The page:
What makes Europeans particularly vulnerable in the Trump era is that they view themselves as America’s allies. (That’s for good reason: They have been, after all, America’s allies for the past 70 years.) But in Mr. Trump’s world, there no longer is any concept of alliances. It is not that he is displeased with European military spending or with Europe’s position on Iran. Rather, it is that in a world where America is a disrupter and not a force for stability, allies are now a burden. They have expectations and claims that constrain America’s policies, whether that is a preferential trade agreement or a commitment to joint military exercises. Worse, they insist on predictability and reciprocity, which are completely out of sync with Mr. Trump’s view of the world.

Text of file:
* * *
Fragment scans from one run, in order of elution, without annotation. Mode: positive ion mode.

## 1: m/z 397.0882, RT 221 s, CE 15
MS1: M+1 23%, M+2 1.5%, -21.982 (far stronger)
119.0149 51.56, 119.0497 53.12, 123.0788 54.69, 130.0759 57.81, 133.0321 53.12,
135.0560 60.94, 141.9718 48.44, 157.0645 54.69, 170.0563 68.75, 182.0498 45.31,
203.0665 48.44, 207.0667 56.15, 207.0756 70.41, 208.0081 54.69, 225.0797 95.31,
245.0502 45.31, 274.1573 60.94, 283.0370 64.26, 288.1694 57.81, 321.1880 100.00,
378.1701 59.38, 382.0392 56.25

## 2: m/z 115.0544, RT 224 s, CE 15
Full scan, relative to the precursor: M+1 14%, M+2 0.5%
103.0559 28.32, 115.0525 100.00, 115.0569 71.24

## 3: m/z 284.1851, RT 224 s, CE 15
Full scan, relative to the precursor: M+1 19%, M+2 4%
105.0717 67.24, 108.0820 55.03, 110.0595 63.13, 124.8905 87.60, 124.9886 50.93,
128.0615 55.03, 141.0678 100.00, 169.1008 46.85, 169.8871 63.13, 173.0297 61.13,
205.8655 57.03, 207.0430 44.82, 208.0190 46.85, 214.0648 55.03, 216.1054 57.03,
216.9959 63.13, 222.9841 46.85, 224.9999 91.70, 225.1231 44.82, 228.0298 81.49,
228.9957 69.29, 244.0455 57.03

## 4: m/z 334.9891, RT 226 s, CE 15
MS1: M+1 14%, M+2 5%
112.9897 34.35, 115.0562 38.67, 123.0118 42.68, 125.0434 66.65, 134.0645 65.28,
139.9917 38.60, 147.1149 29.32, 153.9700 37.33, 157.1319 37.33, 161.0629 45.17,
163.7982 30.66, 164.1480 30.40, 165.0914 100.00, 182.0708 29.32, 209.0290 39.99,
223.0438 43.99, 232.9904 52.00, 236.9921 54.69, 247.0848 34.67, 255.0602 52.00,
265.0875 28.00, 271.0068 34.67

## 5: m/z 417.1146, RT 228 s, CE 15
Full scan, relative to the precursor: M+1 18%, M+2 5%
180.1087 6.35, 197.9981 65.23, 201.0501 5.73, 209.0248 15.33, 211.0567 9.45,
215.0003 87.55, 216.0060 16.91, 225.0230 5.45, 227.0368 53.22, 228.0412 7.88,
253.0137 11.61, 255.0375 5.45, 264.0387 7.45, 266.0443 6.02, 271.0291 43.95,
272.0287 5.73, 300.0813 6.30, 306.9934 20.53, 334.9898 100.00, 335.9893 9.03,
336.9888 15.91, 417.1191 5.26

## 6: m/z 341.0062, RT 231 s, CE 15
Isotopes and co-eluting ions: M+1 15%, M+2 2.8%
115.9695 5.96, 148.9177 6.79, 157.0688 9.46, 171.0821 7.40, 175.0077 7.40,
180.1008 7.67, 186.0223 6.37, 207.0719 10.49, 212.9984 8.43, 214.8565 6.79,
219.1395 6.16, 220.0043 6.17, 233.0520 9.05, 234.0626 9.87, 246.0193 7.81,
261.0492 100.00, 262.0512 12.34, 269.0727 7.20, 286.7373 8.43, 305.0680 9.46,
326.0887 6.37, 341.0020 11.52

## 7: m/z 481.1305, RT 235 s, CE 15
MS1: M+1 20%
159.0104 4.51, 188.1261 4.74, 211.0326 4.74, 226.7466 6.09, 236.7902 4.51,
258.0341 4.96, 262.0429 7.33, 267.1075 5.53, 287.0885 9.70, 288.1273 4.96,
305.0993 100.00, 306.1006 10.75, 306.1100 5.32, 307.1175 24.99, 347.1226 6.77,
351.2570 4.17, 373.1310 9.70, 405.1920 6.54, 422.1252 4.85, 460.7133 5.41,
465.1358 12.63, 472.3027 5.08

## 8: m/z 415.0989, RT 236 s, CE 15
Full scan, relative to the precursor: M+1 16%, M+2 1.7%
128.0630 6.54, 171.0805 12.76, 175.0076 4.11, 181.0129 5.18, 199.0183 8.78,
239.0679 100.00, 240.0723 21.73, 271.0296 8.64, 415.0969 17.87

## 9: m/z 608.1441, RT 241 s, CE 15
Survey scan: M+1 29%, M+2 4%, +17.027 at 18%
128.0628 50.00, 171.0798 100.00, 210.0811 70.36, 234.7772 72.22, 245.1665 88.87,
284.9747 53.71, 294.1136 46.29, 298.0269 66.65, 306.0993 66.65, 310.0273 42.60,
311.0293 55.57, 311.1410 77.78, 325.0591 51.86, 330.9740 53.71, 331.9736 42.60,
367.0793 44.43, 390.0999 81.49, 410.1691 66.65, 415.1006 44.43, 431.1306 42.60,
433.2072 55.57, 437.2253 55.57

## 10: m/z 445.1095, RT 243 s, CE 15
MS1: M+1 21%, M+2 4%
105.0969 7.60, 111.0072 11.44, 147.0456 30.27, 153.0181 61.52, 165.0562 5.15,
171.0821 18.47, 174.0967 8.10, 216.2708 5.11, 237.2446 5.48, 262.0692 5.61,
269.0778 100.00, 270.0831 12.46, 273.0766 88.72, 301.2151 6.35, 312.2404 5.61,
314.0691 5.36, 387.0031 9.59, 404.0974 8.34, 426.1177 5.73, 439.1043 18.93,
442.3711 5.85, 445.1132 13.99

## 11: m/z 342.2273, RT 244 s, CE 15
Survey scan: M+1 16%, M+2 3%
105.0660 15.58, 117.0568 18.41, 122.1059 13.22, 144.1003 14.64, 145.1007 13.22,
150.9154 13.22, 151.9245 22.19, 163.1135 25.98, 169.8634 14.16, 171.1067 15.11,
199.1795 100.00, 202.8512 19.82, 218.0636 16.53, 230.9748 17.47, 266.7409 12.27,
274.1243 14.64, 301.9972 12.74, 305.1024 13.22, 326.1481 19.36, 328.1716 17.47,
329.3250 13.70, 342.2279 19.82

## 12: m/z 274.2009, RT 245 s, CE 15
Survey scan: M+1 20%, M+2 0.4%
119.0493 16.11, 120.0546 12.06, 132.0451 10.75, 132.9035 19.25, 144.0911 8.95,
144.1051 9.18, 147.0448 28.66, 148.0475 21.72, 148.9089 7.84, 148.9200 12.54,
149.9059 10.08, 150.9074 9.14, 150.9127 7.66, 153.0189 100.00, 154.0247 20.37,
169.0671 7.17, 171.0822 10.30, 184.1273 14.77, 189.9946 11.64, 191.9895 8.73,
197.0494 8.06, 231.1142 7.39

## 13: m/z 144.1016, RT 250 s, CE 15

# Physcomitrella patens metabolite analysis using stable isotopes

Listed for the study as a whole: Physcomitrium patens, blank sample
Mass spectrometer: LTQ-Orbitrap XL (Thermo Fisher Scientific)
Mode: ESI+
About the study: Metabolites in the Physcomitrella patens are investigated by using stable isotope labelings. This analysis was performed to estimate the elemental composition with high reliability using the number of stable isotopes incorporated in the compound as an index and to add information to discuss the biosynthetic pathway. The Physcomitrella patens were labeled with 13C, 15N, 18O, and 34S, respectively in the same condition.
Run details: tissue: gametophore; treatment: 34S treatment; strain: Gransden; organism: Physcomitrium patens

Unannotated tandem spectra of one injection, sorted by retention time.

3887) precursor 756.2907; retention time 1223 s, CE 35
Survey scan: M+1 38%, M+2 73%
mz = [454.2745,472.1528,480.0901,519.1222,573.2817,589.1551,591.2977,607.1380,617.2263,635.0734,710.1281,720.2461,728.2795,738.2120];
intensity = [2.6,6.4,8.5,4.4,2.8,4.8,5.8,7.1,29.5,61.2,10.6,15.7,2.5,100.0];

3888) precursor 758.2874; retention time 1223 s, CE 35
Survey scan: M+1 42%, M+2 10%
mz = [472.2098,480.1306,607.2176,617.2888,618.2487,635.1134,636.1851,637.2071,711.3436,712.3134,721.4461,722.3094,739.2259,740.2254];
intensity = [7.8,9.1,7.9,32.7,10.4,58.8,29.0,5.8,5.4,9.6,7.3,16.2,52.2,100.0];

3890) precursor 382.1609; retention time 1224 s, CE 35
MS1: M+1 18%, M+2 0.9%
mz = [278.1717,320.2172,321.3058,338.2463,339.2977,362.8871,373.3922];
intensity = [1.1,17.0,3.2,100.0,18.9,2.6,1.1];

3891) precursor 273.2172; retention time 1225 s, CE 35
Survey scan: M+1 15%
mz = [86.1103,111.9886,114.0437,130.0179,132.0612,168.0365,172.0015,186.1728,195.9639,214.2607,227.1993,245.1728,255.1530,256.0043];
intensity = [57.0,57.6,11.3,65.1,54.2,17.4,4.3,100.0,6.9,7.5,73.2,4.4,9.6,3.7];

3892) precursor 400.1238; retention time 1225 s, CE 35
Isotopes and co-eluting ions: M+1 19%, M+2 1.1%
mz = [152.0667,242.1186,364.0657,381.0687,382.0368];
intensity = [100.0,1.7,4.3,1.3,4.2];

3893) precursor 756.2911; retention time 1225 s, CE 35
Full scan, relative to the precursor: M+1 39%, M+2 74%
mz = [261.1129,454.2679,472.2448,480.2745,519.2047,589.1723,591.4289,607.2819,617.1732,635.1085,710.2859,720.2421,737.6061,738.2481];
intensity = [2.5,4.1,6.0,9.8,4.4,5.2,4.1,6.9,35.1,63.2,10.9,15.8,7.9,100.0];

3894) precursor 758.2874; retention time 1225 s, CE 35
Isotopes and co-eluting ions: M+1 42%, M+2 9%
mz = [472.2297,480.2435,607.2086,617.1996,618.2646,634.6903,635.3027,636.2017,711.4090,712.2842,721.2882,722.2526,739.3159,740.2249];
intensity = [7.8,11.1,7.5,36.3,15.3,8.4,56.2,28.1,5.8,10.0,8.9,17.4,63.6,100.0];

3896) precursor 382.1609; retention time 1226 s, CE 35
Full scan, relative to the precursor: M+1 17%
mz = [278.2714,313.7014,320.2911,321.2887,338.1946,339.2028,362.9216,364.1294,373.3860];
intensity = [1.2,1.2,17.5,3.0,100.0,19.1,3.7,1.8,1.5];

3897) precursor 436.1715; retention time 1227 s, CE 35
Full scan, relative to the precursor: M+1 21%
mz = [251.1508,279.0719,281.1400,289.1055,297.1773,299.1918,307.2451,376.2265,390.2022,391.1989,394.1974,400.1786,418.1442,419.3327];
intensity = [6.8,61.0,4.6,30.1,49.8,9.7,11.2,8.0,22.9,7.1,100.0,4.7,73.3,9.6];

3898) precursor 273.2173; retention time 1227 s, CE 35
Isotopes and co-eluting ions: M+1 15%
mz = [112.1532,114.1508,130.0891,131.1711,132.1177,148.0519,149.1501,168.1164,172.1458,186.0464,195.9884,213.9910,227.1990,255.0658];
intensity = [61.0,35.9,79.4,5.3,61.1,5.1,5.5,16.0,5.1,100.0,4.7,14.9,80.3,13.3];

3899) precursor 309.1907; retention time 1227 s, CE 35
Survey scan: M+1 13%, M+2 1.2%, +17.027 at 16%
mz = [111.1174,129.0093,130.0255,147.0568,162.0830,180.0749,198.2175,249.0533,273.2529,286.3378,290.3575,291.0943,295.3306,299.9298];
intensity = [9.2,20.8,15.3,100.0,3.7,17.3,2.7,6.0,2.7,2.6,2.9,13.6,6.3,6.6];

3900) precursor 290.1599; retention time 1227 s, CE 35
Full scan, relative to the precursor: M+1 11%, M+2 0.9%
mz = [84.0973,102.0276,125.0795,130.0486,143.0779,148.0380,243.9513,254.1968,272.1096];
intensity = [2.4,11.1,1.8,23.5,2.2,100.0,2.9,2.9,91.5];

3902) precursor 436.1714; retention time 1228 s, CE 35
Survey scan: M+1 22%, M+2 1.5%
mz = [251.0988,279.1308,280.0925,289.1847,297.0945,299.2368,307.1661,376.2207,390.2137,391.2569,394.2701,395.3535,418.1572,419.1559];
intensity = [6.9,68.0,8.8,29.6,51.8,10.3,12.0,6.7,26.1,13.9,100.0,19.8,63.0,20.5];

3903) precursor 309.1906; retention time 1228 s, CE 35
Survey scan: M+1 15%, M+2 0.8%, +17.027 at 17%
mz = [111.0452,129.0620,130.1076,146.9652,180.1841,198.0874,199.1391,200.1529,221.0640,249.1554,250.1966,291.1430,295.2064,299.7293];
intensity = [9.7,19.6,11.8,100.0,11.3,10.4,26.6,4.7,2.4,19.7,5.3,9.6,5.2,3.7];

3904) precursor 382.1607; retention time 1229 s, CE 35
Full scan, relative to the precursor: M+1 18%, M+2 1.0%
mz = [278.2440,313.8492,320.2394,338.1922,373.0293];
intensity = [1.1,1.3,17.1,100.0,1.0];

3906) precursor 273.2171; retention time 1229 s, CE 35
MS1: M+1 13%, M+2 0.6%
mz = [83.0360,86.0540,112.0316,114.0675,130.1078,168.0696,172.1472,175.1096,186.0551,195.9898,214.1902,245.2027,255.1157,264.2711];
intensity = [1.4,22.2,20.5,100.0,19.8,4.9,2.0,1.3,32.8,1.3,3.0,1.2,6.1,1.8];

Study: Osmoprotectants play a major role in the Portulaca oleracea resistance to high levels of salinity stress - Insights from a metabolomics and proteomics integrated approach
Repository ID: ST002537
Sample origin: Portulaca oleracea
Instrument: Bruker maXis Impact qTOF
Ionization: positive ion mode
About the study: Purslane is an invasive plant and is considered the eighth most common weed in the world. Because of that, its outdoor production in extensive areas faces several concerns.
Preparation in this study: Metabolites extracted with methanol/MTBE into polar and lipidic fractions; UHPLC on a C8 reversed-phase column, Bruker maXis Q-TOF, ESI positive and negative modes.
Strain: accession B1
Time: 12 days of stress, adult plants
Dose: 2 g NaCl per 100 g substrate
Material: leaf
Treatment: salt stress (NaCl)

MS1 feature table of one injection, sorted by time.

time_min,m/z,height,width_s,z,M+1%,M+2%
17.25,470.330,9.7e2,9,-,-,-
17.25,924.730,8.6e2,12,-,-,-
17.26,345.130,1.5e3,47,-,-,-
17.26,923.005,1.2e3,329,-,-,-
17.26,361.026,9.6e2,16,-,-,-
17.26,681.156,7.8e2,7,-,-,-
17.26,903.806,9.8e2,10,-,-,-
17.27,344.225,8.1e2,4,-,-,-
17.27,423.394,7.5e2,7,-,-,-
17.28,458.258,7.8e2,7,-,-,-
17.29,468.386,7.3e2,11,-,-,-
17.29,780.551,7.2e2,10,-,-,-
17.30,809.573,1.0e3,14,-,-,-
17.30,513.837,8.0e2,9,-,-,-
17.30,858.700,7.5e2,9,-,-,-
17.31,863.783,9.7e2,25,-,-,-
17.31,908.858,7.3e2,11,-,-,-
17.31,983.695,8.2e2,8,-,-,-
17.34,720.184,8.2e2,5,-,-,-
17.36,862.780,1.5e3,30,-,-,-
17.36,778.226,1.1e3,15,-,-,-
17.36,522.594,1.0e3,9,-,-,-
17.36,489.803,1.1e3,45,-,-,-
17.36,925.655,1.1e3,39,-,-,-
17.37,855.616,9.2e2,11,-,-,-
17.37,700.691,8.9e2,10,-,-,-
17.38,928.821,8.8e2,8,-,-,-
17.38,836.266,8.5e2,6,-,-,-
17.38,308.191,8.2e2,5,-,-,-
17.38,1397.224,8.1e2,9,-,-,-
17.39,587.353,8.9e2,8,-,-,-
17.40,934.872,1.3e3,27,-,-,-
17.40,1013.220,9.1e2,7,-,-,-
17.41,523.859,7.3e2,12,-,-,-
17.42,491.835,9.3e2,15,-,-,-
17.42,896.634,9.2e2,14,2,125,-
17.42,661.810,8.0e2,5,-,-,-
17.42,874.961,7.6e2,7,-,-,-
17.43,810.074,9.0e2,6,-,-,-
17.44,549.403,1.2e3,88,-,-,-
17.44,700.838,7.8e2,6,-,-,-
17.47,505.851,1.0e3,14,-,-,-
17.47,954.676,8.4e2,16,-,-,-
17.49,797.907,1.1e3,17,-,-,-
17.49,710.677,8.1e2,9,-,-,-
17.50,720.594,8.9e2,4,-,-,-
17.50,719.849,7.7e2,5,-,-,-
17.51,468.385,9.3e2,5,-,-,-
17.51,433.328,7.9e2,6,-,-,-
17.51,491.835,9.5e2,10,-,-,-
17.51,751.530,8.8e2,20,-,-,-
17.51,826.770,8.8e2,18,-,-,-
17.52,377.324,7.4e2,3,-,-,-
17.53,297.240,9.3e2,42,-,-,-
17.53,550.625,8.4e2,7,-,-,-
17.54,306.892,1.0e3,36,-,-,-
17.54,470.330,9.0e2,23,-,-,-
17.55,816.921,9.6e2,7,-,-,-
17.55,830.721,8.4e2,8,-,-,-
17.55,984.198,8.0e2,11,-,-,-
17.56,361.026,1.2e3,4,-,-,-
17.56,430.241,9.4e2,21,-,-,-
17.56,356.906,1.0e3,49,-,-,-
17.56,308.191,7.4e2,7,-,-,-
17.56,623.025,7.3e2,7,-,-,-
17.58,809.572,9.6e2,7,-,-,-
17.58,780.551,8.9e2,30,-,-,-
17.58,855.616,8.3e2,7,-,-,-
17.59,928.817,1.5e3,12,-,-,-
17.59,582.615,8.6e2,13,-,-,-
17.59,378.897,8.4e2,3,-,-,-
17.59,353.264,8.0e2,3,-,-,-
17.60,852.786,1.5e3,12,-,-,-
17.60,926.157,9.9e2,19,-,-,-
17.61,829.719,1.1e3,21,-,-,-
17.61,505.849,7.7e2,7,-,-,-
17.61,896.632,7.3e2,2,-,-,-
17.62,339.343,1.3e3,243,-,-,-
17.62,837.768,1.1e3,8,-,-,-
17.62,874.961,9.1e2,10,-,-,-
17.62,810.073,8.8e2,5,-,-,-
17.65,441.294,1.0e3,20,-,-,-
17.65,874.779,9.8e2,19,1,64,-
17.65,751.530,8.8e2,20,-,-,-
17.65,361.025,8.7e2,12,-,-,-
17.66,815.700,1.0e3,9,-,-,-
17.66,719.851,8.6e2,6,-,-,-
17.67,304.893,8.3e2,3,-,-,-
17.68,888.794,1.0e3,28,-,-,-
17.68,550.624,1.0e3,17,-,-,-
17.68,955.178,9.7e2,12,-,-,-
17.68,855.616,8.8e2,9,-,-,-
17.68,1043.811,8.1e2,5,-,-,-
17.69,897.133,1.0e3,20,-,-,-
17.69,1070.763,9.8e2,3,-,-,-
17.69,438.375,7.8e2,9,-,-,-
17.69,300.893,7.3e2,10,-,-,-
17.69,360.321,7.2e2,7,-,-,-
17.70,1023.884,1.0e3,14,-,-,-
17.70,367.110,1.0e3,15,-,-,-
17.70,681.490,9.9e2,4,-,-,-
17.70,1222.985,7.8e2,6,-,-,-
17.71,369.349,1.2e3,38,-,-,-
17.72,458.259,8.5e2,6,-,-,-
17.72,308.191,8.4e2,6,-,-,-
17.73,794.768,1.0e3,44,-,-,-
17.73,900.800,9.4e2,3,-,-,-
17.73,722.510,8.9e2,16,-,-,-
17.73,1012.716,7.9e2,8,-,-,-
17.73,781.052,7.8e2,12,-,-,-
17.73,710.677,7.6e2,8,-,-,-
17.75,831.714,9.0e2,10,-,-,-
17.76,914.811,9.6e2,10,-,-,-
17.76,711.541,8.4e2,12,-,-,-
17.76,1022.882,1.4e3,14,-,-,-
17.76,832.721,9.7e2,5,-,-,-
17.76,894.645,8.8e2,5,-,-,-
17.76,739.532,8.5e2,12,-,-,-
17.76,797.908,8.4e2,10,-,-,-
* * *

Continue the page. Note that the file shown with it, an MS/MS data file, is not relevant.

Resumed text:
Peering through Mr. Trump’s twisted prism, one finds not friends and enemies, but fans and enemies. Fans are those who are loyal to you no matter what; they never expect reciprocity. Enemies are also valuable because they help you solve problems; you can assert your power by breaking them or befriending them. The Trump administration’s approach to the North Korean enemy is a perfect example of this. Its relationship with Russia — Mr. Trump is meeting with Vladimir Putin next week — could be the next example.